George and Marilyn Murphy of Jacksonville lost their 24-year-old daughter, Kellie Murphy Wheatley, to a drunk driver on July 4, 1984. The couple worked vigorously for the passage of Illinois’ 0.08 law and continue to partner with MADD to help others avoid the tragedy their family experienced.

“Illinois’ 0.08 law is one of the greatest lifesaving pieces of legislation to become law,” George Murphy said. “Today, more people decide against getting behind the wheel after drinking, which has prevented countless tragedies.”

As Labor Day approaches, state and local law enforcement will be reminding motorists of the importance to drive sober and ramping up enforcement efforts through a “Drive Sober or Get Pulled Over” campaign. Beginning Aug. 21 through Sept. 5, the traveling public can expect to see roadside safety checks throughout the state and increased patrols for impaired drivers and seat belt law offenders, all in an effort to reduce motor vehicle fatalities and injuries.

“This Labor Day is especially noteworthy because of the recent 20th anniversary of the 0.08 law. This law was enacted to reduce DUI-related traffic crashes and has saved many lives, but there is still more work to do,” said Illinois State Police Director Leo P. Schmitz. “Driving under the influence continues to be a significant cause of serious injury and fatal traffic crashes. During the upcoming holiday weekend, IDOT, ISP and other law enforcement agencies will work together to remove impaired drivers from Illinois roadways. If you drink and drive, you will be arrested. Drive Sober or Get Pulled Over.”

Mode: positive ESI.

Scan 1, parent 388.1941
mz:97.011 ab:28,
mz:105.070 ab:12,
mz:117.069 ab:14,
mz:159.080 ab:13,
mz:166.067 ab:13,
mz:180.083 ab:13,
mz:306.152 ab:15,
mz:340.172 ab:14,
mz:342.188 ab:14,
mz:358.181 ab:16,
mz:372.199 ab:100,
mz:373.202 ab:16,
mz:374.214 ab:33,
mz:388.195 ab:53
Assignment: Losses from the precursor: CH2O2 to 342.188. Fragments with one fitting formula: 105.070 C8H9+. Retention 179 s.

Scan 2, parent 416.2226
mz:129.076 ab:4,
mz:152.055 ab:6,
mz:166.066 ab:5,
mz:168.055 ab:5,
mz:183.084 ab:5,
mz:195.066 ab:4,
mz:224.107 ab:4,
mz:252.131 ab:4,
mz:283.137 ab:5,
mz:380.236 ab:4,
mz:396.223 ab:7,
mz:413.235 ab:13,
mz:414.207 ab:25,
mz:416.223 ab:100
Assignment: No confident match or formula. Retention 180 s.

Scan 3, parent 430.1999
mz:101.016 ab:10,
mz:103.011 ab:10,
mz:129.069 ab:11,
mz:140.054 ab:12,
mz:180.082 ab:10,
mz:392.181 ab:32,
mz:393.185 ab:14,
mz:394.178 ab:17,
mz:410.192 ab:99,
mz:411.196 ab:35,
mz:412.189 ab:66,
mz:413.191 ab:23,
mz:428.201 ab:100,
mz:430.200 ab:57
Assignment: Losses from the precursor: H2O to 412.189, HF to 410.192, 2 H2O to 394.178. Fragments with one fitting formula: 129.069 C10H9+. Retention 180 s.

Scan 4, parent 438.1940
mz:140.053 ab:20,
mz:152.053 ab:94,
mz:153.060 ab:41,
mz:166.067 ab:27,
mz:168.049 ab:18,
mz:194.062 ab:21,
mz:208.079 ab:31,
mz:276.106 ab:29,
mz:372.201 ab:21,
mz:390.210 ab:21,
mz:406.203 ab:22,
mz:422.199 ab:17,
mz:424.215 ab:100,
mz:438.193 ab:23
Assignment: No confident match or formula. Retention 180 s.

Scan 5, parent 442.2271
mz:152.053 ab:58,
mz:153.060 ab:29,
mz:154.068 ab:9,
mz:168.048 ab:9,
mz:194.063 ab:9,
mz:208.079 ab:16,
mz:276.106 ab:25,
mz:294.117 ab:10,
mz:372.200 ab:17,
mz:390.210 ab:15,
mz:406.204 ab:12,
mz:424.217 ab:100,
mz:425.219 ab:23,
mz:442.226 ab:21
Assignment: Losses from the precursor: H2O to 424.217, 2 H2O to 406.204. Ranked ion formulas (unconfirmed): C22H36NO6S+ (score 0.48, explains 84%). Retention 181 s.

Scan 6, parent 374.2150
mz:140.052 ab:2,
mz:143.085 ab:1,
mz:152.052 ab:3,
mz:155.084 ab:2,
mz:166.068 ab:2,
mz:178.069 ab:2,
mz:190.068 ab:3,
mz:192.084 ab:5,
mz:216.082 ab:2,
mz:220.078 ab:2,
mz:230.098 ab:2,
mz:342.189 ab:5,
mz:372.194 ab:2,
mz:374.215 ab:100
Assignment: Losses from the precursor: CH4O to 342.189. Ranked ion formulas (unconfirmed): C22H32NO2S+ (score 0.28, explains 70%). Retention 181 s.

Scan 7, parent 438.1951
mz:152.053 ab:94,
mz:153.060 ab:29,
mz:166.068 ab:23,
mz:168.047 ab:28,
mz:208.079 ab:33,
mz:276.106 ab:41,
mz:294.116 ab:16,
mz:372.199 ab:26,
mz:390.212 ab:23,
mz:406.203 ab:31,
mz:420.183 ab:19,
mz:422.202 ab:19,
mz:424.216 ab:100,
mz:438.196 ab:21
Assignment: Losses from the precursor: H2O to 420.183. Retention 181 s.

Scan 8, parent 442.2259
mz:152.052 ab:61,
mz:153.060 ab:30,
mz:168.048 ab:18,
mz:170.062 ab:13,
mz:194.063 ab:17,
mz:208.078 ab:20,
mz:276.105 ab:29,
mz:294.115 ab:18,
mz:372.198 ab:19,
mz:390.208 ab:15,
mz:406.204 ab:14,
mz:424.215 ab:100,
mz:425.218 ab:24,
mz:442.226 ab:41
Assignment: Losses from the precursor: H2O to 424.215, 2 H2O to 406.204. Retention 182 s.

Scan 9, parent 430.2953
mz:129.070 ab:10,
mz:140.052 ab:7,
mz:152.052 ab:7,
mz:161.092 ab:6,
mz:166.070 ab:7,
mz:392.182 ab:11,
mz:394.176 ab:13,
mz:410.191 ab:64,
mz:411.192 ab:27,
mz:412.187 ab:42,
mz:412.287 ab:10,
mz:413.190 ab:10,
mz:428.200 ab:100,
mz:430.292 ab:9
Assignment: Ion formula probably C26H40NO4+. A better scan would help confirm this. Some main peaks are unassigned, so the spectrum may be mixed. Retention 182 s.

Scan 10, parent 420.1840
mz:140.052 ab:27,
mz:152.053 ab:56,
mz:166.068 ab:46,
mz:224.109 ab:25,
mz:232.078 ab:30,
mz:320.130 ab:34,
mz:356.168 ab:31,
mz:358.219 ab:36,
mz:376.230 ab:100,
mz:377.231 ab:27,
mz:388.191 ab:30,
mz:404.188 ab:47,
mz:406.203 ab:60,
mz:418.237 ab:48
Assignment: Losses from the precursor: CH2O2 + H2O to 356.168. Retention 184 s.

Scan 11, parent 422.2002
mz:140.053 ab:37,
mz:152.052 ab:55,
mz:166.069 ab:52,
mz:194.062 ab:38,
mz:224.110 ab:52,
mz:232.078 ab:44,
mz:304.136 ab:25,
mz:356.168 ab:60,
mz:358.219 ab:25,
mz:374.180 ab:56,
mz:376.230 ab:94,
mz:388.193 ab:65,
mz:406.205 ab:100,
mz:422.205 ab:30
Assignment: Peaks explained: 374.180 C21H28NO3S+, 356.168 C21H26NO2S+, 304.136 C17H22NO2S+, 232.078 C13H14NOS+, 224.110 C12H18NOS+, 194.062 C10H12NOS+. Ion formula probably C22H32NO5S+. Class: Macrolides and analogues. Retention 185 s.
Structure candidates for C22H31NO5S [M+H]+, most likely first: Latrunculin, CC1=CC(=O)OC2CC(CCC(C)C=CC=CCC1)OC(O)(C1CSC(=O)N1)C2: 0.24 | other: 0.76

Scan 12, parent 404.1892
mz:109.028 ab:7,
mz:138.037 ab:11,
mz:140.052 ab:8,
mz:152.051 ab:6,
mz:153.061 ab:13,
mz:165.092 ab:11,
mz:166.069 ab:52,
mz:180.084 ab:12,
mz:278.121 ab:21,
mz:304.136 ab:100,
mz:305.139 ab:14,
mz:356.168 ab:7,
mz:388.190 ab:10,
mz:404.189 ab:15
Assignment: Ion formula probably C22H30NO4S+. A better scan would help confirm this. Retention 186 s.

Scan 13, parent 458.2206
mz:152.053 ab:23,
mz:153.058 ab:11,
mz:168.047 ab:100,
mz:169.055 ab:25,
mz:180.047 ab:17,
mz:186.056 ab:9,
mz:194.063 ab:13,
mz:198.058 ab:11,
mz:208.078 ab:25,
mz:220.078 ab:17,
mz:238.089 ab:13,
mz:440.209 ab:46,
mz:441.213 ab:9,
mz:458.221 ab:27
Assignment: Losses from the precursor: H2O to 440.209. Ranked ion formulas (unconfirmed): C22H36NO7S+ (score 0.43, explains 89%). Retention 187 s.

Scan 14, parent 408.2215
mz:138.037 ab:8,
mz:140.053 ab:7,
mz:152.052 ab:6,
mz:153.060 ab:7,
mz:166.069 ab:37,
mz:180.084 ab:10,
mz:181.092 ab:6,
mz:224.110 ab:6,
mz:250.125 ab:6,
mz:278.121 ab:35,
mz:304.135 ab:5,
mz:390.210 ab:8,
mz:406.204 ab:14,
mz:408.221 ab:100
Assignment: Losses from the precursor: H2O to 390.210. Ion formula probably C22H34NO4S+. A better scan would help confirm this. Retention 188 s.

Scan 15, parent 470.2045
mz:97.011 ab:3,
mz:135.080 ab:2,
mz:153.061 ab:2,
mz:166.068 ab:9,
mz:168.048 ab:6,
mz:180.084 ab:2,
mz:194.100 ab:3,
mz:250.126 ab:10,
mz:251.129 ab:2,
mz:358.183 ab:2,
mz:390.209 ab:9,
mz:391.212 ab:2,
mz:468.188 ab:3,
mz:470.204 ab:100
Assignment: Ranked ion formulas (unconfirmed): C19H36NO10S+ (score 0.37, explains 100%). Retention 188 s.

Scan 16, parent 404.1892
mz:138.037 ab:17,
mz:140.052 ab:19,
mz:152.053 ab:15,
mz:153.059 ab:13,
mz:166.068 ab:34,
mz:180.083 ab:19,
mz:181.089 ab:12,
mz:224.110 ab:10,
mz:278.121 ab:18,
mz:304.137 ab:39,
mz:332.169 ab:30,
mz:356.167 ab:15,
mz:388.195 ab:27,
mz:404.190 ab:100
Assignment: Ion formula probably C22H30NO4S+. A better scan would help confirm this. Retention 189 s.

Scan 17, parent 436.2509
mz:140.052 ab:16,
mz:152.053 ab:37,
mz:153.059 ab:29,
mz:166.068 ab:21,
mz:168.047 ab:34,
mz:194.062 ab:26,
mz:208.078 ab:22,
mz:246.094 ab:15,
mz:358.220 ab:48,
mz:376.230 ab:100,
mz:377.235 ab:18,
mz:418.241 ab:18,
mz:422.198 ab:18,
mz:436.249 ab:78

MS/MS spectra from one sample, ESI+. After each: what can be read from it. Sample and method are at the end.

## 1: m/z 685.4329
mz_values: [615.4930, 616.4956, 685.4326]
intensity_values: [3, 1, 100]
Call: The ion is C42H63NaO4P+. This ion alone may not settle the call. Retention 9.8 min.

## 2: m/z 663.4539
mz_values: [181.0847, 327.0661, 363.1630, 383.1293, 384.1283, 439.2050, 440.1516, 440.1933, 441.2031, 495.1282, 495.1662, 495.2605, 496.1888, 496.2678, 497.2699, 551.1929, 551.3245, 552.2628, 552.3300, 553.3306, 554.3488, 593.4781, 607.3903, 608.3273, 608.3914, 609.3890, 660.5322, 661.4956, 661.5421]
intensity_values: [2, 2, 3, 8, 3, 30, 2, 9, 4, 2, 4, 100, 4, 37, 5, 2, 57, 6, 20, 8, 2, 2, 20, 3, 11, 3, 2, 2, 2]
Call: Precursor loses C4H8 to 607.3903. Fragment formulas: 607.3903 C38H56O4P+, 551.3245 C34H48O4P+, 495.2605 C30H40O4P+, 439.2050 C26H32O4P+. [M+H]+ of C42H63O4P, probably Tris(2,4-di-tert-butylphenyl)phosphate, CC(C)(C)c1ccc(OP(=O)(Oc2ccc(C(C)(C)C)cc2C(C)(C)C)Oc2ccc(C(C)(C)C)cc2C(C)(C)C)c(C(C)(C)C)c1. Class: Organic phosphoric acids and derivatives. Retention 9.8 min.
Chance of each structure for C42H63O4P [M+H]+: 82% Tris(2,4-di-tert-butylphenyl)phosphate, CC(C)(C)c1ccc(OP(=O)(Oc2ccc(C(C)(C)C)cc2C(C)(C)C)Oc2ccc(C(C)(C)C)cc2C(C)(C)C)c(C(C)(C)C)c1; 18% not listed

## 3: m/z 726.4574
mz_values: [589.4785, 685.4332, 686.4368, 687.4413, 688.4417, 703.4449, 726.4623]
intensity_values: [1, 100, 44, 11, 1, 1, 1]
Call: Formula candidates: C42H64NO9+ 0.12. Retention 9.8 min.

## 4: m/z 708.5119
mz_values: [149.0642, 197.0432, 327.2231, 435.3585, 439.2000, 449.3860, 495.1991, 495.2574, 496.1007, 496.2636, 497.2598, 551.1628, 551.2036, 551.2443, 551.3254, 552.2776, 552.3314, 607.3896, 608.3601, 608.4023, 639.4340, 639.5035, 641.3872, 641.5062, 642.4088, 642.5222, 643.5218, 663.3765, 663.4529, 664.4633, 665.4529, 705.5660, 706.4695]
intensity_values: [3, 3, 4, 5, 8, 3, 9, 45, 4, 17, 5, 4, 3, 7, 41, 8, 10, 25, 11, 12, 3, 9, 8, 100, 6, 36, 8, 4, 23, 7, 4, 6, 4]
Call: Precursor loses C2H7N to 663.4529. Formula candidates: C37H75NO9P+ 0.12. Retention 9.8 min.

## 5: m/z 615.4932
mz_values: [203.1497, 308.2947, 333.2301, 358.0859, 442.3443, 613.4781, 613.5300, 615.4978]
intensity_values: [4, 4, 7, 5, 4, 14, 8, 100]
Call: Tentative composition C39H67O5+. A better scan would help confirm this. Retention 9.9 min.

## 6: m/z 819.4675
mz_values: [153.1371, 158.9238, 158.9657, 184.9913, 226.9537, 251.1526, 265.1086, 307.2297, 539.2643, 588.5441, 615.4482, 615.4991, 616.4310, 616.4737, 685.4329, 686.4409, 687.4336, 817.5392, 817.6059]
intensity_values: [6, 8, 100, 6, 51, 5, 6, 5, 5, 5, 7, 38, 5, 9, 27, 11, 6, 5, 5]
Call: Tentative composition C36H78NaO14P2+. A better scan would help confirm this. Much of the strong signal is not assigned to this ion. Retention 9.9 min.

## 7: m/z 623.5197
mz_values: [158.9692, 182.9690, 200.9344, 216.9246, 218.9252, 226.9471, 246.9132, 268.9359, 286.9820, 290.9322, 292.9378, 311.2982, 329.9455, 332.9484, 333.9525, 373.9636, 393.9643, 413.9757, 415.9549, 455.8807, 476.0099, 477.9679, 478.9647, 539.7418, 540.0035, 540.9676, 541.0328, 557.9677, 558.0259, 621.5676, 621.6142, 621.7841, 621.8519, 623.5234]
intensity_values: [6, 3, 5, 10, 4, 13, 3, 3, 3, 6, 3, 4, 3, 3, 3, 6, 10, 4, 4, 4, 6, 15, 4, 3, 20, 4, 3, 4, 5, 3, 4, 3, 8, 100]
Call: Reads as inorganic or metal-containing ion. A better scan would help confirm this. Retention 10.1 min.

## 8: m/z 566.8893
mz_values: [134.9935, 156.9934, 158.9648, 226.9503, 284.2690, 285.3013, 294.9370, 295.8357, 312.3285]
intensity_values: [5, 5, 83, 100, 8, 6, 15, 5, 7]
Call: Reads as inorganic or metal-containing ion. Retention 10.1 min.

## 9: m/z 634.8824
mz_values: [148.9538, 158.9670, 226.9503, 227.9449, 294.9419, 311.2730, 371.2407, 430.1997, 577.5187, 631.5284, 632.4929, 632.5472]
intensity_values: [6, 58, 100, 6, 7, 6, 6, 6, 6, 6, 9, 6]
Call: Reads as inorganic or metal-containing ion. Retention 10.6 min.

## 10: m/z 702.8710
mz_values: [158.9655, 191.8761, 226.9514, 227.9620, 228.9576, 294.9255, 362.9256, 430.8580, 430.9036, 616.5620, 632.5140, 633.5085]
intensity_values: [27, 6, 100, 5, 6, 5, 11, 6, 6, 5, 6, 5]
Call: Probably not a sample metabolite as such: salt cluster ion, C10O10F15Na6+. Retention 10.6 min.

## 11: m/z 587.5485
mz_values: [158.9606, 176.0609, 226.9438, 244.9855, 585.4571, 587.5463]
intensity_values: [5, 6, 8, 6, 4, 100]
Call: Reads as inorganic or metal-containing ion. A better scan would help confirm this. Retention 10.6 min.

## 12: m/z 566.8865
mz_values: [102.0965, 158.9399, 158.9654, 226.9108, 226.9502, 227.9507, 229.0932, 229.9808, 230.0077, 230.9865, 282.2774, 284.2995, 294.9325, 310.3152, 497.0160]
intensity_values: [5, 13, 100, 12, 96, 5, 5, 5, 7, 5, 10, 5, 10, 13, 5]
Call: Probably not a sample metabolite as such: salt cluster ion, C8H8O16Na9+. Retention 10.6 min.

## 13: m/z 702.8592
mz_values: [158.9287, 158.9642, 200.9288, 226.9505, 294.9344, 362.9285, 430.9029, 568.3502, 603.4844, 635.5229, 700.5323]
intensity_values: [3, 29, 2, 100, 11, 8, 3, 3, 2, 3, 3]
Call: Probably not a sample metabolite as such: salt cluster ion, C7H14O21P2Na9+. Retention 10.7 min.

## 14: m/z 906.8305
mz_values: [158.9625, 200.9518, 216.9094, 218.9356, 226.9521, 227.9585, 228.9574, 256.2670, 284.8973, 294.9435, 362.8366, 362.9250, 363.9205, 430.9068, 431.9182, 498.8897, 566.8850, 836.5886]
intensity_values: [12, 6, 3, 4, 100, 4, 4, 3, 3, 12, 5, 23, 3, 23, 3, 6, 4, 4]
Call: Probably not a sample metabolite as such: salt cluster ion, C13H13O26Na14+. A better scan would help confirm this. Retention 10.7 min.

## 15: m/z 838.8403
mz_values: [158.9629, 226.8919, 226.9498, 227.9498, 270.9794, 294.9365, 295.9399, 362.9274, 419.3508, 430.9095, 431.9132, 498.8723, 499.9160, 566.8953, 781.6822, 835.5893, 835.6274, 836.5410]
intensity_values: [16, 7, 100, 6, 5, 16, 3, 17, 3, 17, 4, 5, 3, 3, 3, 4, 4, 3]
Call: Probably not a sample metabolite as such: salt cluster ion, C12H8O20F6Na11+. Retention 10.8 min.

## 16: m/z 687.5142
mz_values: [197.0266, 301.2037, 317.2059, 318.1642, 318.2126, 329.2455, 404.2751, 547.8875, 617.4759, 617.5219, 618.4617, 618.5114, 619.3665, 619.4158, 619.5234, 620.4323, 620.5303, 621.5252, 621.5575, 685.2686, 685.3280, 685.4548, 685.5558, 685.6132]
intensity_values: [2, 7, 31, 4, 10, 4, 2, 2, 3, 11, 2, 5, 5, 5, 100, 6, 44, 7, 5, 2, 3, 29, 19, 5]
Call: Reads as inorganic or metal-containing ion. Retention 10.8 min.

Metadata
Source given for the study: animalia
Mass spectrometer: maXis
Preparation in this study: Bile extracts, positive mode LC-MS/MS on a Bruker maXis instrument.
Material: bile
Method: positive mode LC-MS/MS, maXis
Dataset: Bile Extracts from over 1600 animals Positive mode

Some steps to avoid a tragic crash or an impaired driving arrest:

• Plan ahead. Designate a sober driver before going out and give that person your keys.
• If you are impaired, call a taxi, use a ride-sharing service or mass transit, or call a sober friend or family member to get you home safely.
• If you notice a friend or family member is impaired, take their keys and help arrange a safe ride home.
• Promptly report impaired drivers you see on the roadways to law enforcement by pulling over and dialing 911.
• Make sure everyone in your vehicle wears their seat belt. It is your best defense in the event of a crash.

“Drive Sober or Get Pulled Over” is supported with federal highway safety dollars, administered by IDOT and supported by the Illinois State Police and local law enforcement agencies throughout Illinois.

Visit for more information.


Former Miss America wants to unseat Lisa Madigan as attorney general

(Illinois News Network.  Please click on the link for the full article and campaign commercial.  Here is an excerpt below.)


From Erika Harold’s twitter page.

Former Miss America Erika Harold announced Tuesday that she plans to seek the GOP nomination for Illinois attorney general with hopes of taking on Lisa Madigan next fall.

An attorney from Urbana, Harold in 2012 and 2014 unsuccessfully sought the Republican nomination for U.S. Congress in Illinois’ 13th District